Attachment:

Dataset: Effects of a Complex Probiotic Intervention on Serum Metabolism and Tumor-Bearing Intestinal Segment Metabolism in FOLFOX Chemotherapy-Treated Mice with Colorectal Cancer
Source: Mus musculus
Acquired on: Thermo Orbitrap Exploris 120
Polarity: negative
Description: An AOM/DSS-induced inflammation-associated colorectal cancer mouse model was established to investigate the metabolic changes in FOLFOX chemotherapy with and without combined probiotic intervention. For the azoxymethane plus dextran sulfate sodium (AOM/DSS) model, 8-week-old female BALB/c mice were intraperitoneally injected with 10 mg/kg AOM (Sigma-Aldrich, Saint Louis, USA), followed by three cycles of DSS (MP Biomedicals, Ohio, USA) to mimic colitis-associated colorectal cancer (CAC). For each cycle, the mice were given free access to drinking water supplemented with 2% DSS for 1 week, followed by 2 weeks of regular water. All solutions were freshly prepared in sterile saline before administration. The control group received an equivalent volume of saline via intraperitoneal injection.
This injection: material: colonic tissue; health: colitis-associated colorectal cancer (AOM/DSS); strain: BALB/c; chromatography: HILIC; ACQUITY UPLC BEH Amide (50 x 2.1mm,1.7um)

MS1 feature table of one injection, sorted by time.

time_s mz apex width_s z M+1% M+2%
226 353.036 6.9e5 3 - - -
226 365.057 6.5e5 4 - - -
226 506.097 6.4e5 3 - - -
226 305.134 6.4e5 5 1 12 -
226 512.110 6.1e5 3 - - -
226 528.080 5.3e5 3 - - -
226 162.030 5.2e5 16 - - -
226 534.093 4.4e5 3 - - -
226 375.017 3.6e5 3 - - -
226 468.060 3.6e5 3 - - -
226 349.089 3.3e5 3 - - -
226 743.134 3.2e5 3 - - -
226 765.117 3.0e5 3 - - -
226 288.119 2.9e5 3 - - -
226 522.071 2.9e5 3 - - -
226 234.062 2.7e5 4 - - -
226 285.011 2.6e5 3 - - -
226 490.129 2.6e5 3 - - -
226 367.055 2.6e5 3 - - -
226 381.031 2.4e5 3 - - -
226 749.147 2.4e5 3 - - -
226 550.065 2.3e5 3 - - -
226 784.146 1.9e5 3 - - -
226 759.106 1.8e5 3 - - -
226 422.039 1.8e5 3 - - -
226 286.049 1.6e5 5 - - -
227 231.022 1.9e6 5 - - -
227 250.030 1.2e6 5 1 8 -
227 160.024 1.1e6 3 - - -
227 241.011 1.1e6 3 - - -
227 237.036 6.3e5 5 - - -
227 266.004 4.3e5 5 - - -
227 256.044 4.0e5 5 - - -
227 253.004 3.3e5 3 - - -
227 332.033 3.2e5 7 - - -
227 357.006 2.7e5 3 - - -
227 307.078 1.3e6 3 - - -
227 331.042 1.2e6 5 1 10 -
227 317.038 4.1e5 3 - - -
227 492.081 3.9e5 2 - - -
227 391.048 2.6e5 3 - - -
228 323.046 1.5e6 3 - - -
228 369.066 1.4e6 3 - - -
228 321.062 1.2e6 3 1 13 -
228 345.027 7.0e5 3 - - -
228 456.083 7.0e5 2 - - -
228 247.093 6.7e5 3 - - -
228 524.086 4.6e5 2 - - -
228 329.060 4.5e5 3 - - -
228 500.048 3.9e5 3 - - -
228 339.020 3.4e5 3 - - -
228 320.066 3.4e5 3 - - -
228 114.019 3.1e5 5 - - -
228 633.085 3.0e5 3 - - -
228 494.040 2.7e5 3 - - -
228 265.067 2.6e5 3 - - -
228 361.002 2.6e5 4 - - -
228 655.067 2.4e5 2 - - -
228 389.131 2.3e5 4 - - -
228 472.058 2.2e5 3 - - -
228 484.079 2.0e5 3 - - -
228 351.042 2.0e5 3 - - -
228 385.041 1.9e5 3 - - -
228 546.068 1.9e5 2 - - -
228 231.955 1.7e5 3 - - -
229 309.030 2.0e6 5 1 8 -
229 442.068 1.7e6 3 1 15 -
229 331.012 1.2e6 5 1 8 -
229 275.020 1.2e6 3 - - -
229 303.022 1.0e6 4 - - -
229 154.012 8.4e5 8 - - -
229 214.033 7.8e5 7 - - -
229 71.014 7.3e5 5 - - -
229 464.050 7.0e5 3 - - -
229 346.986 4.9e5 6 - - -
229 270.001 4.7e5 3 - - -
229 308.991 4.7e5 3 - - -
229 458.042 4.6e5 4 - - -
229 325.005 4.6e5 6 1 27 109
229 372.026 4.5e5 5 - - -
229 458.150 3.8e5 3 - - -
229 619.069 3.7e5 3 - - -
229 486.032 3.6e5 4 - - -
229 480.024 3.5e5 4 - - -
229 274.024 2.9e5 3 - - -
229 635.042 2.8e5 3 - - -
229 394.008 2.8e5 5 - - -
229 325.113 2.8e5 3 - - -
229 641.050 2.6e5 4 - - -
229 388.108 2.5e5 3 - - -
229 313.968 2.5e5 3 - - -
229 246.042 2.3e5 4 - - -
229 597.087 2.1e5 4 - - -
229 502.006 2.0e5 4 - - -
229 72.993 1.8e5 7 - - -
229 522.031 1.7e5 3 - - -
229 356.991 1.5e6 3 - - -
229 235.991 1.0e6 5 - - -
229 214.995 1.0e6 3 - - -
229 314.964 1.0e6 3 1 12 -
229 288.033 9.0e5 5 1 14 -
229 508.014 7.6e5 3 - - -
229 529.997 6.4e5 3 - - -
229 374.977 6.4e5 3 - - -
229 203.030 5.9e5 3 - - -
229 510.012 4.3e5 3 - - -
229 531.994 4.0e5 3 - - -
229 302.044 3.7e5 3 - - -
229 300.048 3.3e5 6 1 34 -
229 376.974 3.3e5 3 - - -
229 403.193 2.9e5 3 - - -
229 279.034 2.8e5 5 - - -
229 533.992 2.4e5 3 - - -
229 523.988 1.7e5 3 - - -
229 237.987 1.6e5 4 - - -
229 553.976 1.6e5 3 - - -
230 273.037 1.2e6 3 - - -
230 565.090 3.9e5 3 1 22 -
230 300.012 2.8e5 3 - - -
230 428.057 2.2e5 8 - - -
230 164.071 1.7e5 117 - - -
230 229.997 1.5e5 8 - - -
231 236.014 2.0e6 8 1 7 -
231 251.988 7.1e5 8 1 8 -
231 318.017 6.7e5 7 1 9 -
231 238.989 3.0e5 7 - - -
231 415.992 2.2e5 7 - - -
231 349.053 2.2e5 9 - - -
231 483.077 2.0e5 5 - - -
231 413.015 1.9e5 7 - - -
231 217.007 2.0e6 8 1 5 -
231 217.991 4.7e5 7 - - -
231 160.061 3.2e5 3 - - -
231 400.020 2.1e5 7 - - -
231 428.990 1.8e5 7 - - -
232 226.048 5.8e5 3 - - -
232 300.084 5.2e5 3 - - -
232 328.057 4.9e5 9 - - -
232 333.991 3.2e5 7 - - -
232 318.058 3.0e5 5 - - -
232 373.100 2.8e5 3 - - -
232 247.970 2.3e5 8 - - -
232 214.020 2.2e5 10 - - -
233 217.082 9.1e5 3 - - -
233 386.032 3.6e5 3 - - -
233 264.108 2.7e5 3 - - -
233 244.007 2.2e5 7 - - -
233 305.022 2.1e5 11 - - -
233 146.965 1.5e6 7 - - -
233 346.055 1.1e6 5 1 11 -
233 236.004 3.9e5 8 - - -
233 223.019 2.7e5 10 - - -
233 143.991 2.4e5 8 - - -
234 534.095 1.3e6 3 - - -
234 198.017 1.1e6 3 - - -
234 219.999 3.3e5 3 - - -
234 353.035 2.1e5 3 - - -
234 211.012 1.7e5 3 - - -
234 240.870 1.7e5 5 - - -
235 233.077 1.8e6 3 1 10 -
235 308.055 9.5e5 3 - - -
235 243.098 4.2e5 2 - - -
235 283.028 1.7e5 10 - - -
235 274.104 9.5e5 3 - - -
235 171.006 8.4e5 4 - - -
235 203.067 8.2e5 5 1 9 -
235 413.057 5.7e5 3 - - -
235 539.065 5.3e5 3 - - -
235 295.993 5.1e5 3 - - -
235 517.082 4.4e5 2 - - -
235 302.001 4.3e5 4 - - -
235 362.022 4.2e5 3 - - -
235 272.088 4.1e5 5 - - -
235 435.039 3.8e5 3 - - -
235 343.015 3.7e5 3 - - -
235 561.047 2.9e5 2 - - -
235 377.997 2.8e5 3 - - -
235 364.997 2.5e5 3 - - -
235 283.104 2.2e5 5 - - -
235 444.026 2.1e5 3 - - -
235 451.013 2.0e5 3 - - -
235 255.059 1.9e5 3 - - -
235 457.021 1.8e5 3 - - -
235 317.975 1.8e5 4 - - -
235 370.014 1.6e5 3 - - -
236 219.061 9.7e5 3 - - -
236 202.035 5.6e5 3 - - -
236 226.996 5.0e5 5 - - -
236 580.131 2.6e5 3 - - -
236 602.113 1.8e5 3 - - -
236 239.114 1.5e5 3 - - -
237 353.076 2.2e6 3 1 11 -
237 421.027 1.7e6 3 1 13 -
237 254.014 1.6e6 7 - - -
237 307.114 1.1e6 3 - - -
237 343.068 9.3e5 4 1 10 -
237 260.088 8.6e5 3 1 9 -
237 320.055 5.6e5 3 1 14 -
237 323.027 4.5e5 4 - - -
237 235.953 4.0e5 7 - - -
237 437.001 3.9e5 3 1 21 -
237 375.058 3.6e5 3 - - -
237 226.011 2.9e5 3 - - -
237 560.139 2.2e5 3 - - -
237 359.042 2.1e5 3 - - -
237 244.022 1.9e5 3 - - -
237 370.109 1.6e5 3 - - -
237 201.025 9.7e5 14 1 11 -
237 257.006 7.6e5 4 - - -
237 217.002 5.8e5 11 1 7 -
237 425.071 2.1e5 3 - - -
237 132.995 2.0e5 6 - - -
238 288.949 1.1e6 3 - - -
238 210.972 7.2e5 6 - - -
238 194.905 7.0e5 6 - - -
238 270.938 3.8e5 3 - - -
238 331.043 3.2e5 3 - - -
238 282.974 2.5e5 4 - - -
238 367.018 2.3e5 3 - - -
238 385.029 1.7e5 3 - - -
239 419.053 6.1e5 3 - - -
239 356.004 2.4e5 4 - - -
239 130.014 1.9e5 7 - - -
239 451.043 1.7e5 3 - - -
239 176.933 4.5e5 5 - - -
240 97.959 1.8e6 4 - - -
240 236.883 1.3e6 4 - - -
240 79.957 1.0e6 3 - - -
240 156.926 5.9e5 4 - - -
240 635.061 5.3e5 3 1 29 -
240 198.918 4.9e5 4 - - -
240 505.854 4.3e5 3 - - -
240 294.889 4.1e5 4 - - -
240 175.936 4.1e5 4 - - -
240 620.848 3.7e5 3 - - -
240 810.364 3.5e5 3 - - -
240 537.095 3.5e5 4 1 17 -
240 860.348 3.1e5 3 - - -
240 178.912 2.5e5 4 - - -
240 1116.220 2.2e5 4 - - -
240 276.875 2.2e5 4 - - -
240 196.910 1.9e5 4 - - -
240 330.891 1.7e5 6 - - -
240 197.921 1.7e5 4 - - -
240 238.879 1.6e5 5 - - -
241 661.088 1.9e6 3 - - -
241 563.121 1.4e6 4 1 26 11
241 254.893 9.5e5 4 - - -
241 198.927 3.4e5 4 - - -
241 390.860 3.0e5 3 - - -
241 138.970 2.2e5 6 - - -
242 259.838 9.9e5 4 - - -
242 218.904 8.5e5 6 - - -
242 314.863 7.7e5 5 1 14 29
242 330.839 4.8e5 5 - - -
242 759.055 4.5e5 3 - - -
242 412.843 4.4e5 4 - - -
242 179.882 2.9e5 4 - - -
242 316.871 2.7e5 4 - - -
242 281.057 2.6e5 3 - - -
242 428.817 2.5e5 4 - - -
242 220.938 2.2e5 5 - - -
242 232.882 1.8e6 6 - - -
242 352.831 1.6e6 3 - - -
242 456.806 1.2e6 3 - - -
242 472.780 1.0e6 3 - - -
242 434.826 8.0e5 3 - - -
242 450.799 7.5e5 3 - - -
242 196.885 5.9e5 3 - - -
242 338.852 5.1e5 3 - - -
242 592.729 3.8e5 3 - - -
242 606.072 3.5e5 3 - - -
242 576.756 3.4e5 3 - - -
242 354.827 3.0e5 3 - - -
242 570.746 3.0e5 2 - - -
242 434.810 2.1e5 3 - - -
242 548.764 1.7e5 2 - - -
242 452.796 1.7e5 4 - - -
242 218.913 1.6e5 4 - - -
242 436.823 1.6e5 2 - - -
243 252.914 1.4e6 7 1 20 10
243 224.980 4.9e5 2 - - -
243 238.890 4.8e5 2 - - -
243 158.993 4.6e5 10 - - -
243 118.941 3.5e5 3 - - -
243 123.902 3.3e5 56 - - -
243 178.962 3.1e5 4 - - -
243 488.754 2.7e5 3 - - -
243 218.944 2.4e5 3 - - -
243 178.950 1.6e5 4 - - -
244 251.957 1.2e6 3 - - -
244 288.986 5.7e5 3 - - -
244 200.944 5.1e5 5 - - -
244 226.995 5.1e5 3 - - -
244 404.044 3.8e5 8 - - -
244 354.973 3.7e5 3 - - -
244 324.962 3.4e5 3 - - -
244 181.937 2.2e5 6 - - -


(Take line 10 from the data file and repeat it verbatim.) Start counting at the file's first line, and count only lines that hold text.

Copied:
226 365.057 6.5e5 4 - - -